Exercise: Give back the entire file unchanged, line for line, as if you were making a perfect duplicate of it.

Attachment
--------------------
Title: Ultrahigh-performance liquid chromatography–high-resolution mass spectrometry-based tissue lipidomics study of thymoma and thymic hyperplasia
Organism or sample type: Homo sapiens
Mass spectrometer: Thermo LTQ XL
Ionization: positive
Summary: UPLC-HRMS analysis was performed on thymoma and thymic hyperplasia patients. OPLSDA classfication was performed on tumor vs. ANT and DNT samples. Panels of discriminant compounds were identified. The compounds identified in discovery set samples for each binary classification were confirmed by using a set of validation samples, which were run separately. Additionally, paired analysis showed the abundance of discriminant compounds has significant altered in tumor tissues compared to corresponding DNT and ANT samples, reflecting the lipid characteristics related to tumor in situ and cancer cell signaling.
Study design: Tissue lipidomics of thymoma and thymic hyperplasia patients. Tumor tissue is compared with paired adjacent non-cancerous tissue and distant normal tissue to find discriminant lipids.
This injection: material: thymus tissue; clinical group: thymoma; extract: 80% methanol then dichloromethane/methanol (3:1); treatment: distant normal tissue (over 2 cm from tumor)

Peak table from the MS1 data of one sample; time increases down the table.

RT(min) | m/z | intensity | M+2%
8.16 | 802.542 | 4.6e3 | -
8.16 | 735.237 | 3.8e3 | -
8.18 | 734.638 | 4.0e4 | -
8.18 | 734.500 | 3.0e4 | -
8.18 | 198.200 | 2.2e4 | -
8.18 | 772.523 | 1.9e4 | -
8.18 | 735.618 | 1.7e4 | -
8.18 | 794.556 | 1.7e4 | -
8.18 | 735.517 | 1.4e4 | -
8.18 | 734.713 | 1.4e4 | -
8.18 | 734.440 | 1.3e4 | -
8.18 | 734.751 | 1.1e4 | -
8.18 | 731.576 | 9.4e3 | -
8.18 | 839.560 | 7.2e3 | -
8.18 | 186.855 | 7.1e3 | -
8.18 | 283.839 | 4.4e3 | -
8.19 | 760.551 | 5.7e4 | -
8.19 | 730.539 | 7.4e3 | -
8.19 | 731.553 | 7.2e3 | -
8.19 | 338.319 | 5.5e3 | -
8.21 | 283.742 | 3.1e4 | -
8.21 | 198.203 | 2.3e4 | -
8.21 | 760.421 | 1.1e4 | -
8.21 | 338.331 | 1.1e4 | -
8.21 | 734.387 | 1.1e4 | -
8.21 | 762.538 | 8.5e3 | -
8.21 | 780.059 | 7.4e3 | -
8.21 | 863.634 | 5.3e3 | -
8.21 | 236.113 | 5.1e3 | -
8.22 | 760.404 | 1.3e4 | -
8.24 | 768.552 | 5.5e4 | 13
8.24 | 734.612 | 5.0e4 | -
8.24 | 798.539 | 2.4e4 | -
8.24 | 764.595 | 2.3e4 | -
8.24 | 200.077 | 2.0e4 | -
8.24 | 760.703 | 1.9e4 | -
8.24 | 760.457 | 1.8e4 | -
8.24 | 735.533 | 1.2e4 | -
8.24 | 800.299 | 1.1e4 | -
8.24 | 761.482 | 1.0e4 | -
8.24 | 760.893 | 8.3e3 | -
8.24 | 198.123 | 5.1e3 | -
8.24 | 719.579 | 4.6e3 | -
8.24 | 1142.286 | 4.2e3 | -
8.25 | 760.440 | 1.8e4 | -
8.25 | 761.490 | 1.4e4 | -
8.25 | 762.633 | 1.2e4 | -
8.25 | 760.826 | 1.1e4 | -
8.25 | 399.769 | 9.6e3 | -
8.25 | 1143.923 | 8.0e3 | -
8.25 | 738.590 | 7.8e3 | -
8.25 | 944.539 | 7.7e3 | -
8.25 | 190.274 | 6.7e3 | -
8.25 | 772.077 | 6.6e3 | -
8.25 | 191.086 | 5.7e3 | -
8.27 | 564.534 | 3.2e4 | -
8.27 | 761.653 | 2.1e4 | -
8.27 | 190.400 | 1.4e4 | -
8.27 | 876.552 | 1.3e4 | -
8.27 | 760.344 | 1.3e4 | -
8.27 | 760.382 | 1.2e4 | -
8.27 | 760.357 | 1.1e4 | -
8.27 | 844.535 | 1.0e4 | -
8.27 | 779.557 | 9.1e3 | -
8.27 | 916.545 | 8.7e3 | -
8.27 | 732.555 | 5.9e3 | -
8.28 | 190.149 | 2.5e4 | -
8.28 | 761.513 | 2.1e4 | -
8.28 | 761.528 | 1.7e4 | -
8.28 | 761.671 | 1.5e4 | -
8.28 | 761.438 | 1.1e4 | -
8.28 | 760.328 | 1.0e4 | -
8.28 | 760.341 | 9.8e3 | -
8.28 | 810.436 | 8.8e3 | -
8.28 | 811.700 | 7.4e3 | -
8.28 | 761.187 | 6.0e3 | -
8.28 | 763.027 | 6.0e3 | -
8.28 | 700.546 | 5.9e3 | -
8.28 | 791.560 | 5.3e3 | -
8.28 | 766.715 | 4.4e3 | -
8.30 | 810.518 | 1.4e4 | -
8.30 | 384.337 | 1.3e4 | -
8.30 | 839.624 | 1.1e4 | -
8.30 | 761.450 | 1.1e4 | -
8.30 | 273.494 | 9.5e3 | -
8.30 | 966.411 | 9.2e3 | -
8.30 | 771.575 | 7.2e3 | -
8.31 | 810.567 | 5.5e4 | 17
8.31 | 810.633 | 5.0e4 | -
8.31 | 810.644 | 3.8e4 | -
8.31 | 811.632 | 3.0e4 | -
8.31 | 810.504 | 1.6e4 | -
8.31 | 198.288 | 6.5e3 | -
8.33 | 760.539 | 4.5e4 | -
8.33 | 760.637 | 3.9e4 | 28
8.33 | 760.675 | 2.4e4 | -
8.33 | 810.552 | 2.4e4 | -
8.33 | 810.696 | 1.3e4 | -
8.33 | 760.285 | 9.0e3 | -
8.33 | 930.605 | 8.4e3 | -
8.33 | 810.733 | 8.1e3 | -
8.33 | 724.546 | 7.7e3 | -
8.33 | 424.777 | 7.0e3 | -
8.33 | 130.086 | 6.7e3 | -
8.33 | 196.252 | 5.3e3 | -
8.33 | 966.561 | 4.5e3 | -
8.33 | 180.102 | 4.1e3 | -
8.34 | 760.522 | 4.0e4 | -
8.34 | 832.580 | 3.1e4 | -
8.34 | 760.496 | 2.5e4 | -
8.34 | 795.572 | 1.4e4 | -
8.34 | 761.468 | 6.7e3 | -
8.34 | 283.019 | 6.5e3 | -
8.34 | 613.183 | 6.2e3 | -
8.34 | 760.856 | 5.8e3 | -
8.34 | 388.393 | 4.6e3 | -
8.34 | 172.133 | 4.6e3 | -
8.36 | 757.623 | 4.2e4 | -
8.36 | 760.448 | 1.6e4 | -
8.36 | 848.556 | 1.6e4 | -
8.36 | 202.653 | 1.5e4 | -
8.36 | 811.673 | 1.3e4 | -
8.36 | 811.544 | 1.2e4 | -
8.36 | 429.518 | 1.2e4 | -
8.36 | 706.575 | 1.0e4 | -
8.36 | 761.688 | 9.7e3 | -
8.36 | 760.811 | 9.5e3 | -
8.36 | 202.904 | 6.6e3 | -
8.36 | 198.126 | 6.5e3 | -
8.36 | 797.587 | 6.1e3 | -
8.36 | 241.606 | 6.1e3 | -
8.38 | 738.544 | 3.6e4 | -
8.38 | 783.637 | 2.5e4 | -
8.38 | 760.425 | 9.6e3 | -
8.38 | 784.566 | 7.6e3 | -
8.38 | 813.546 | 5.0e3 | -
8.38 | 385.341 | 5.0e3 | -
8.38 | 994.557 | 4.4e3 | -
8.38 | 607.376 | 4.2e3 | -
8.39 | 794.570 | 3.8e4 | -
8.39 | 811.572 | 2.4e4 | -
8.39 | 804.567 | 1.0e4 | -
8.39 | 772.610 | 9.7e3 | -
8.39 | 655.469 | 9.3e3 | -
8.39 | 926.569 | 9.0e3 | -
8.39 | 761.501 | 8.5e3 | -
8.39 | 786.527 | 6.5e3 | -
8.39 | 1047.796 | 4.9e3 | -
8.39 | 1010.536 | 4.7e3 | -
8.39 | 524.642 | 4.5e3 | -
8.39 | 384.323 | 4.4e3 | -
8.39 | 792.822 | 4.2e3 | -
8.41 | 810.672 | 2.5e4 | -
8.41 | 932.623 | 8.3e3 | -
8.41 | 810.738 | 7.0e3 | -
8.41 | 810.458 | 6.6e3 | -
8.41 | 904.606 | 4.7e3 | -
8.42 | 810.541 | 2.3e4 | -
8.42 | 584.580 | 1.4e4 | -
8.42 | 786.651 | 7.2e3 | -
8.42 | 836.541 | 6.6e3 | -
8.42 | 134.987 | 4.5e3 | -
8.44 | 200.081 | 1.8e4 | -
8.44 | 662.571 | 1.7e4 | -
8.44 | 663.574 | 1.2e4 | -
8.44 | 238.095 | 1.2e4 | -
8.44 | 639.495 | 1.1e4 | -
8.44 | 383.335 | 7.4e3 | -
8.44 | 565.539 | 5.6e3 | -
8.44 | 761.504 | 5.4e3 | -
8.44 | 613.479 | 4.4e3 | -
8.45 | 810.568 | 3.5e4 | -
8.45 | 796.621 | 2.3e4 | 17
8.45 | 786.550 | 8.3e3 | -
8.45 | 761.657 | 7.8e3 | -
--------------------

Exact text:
Title: Ultrahigh-performance liquid chromatography–high-resolution mass spectrometry-based tissue lipidomics study of thymoma and thymic hyperplasia
Organism or sample type: Homo sapiens
Mass spectrometer: Thermo LTQ XL
Ionization: positive
Summary: UPLC-HRMS analysis was performed on thymoma and thymic hyperplasia patients. OPLSDA classfication was performed on tumor vs. ANT and DNT samples. Panels of discriminant compounds were identified. The compounds identified in discovery set samples for each binary classification were confirmed by using a set of validation samples, which were run separately. Additionally, paired analysis showed the abundance of discriminant compounds has significant altered in tumor tissues compared to corresponding DNT and ANT samples, reflecting the lipid characteristics related to tumor in situ and cancer cell signaling.
Study design: Tissue lipidomics of thymoma and thymic hyperplasia patients. Tumor tissue is compared with paired adjacent non-cancerous tissue and distant normal tissue to find discriminant lipids.
This injection: material: thymus tissue; clinical group: thymoma; extract: 80% methanol then dichloromethane/methanol (3:1); treatment: distant normal tissue (over 2 cm from tumor)

Peak table from the MS1 data of one sample; time increases down the table.

RT(min) | m/z | intensity | M+2%
8.16 | 802.542 | 4.6e3 | -
8.16 | 735.237 | 3.8e3 | -
8.18 | 734.638 | 4.0e4 | -
8.18 | 734.500 | 3.0e4 | -
8.18 | 198.200 | 2.2e4 | -
8.18 | 772.523 | 1.9e4 | -
8.18 | 735.618 | 1.7e4 | -
8.18 | 794.556 | 1.7e4 | -
8.18 | 735.517 | 1.4e4 | -
8.18 | 734.713 | 1.4e4 | -
8.18 | 734.440 | 1.3e4 | -
8.18 | 734.751 | 1.1e4 | -
8.18 | 731.576 | 9.4e3 | -
8.18 | 839.560 | 7.2e3 | -
8.18 | 186.855 | 7.1e3 | -
8.18 | 283.839 | 4.4e3 | -
8.19 | 760.551 | 5.7e4 | -
8.19 | 730.539 | 7.4e3 | -
8.19 | 731.553 | 7.2e3 | -
8.19 | 338.319 | 5.5e3 | -
8.21 | 283.742 | 3.1e4 | -
8.21 | 198.203 | 2.3e4 | -
8.21 | 760.421 | 1.1e4 | -
8.21 | 338.331 | 1.1e4 | -
8.21 | 734.387 | 1.1e4 | -
8.21 | 762.538 | 8.5e3 | -
8.21 | 780.059 | 7.4e3 | -
8.21 | 863.634 | 5.3e3 | -
8.21 | 236.113 | 5.1e3 | -
8.22 | 760.404 | 1.3e4 | -
8.24 | 768.552 | 5.5e4 | 13
8.24 | 734.612 | 5.0e4 | -
8.24 | 798.539 | 2.4e4 | -
8.24 | 764.595 | 2.3e4 | -
8.24 | 200.077 | 2.0e4 | -
8.24 | 760.703 | 1.9e4 | -
8.24 | 760.457 | 1.8e4 | -
8.24 | 735.533 | 1.2e4 | -
8.24 | 800.299 | 1.1e4 | -
8.24 | 761.482 | 1.0e4 | -
8.24 | 760.893 | 8.3e3 | -
8.24 | 198.123 | 5.1e3 | -
8.24 | 719.579 | 4.6e3 | -
8.24 | 1142.286 | 4.2e3 | -
8.25 | 760.440 | 1.8e4 | -
8.25 | 761.490 | 1.4e4 | -
8.25 | 762.633 | 1.2e4 | -
8.25 | 760.826 | 1.1e4 | -
8.25 | 399.769 | 9.6e3 | -
8.25 | 1143.923 | 8.0e3 | -
8.25 | 738.590 | 7.8e3 | -
8.25 | 944.539 | 7.7e3 | -
8.25 | 190.274 | 6.7e3 | -
8.25 | 772.077 | 6.6e3 | -
8.25 | 191.086 | 5.7e3 | -
8.27 | 564.534 | 3.2e4 | -
8.27 | 761.653 | 2.1e4 | -
8.27 | 190.400 | 1.4e4 | -
8.27 | 876.552 | 1.3e4 | -
8.27 | 760.344 | 1.3e4 | -
8.27 | 760.382 | 1.2e4 | -
8.27 | 760.357 | 1.1e4 | -
8.27 | 844.535 | 1.0e4 | -
8.27 | 779.557 | 9.1e3 | -
8.27 | 916.545 | 8.7e3 | -
8.27 | 732.555 | 5.9e3 | -
8.28 | 190.149 | 2.5e4 | -
8.28 | 761.513 | 2.1e4 | -
8.28 | 761.528 | 1.7e4 | -
8.28 | 761.671 | 1.5e4 | -
8.28 | 761.438 | 1.1e4 | -
8.28 | 760.328 | 1.0e4 | -
8.28 | 760.341 | 9.8e3 | -
8.28 | 810.436 | 8.8e3 | -
8.28 | 811.700 | 7.4e3 | -
8.28 | 761.187 | 6.0e3 | -
8.28 | 763.027 | 6.0e3 | -
8.28 | 700.546 | 5.9e3 | -
8.28 | 791.560 | 5.3e3 | -
8.28 | 766.715 | 4.4e3 | -
8.30 | 810.518 | 1.4e4 | -
8.30 | 384.337 | 1.3e4 | -
8.30 | 839.624 | 1.1e4 | -
8.30 | 761.450 | 1.1e4 | -
8.30 | 273.494 | 9.5e3 | -
8.30 | 966.411 | 9.2e3 | -
8.30 | 771.575 | 7.2e3 | -
8.31 | 810.567 | 5.5e4 | 17
8.31 | 810.633 | 5.0e4 | -
8.31 | 810.644 | 3.8e4 | -
8.31 | 811.632 | 3.0e4 | -
8.31 | 810.504 | 1.6e4 | -
8.31 | 198.288 | 6.5e3 | -
8.33 | 760.539 | 4.5e4 | -
8.33 | 760.637 | 3.9e4 | 28
8.33 | 760.675 | 2.4e4 | -
8.33 | 810.552 | 2.4e4 | -
8.33 | 810.696 | 1.3e4 | -
8.33 | 760.285 | 9.0e3 | -
8.33 | 930.605 | 8.4e3 | -
8.33 | 810.733 | 8.1e3 | -
8.33 | 724.546 | 7.7e3 | -
8.33 | 424.777 | 7.0e3 | -
8.33 | 130.086 | 6.7e3 | -
8.33 | 196.252 | 5.3e3 | -
8.33 | 966.561 | 4.5e3 | -
8.33 | 180.102 | 4.1e3 | -
8.34 | 760.522 | 4.0e4 | -
8.34 | 832.580 | 3.1e4 | -
8.34 | 760.496 | 2.5e4 | -
8.34 | 795.572 | 1.4e4 | -
8.34 | 761.468 | 6.7e3 | -
8.34 | 283.019 | 6.5e3 | -
8.34 | 613.183 | 6.2e3 | -
8.34 | 760.856 | 5.8e3 | -
8.34 | 388.393 | 4.6e3 | -
8.34 | 172.133 | 4.6e3 | -
8.36 | 757.623 | 4.2e4 | -
8.36 | 760.448 | 1.6e4 | -
8.36 | 848.556 | 1.6e4 | -
8.36 | 202.653 | 1.5e4 | -
8.36 | 811.673 | 1.3e4 | -
8.36 | 811.544 | 1.2e4 | -
8.36 | 429.518 | 1.2e4 | -
8.36 | 706.575 | 1.0e4 | -
8.36 | 761.688 | 9.7e3 | -
8.36 | 760.811 | 9.5e3 | -
8.36 | 202.904 | 6.6e3 | -
8.36 | 198.126 | 6.5e3 | -
8.36 | 797.587 | 6.1e3 | -
8.36 | 241.606 | 6.1e3 | -
8.38 | 738.544 | 3.6e4 | -
8.38 | 783.637 | 2.5e4 | -
8.38 | 760.425 | 9.6e3 | -
8.38 | 784.566 | 7.6e3 | -
8.38 | 813.546 | 5.0e3 | -
8.38 | 385.341 | 5.0e3 | -
8.38 | 994.557 | 4.4e3 | -
8.38 | 607.376 | 4.2e3 | -
8.39 | 794.570 | 3.8e4 | -
8.39 | 811.572 | 2.4e4 | -
8.39 | 804.567 | 1.0e4 | -
8.39 | 772.610 | 9.7e3 | -
8.39 | 655.469 | 9.3e3 | -
8.39 | 926.569 | 9.0e3 | -
8.39 | 761.501 | 8.5e3 | -
8.39 | 786.527 | 6.5e3 | -
8.39 | 1047.796 | 4.9e3 | -
8.39 | 1010.536 | 4.7e3 | -
8.39 | 524.642 | 4.5e3 | -
8.39 | 384.323 | 4.4e3 | -
8.39 | 792.822 | 4.2e3 | -
8.41 | 810.672 | 2.5e4 | -
8.41 | 932.623 | 8.3e3 | -
8.41 | 810.738 | 7.0e3 | -
8.41 | 810.458 | 6.6e3 | -
8.41 | 904.606 | 4.7e3 | -
8.42 | 810.541 | 2.3e4 | -
8.42 | 584.580 | 1.4e4 | -
8.42 | 786.651 | 7.2e3 | -
8.42 | 836.541 | 6.6e3 | -
8.42 | 134.987 | 4.5e3 | -
8.44 | 200.081 | 1.8e4 | -
8.44 | 662.571 | 1.7e4 | -
8.44 | 663.574 | 1.2e4 | -
8.44 | 238.095 | 1.2e4 | -
8.44 | 639.495 | 1.1e4 | -
8.44 | 383.335 | 7.4e3 | -
8.44 | 565.539 | 5.6e3 | -
8.44 | 761.504 | 5.4e3 | -
8.44 | 613.479 | 4.4e3 | -
8.45 | 810.568 | 3.5e4 | -
8.45 | 796.621 | 2.3e4 | 17
8.45 | 786.550 | 8.3e3 | -
8.45 | 761.657 | 7.8e3 | -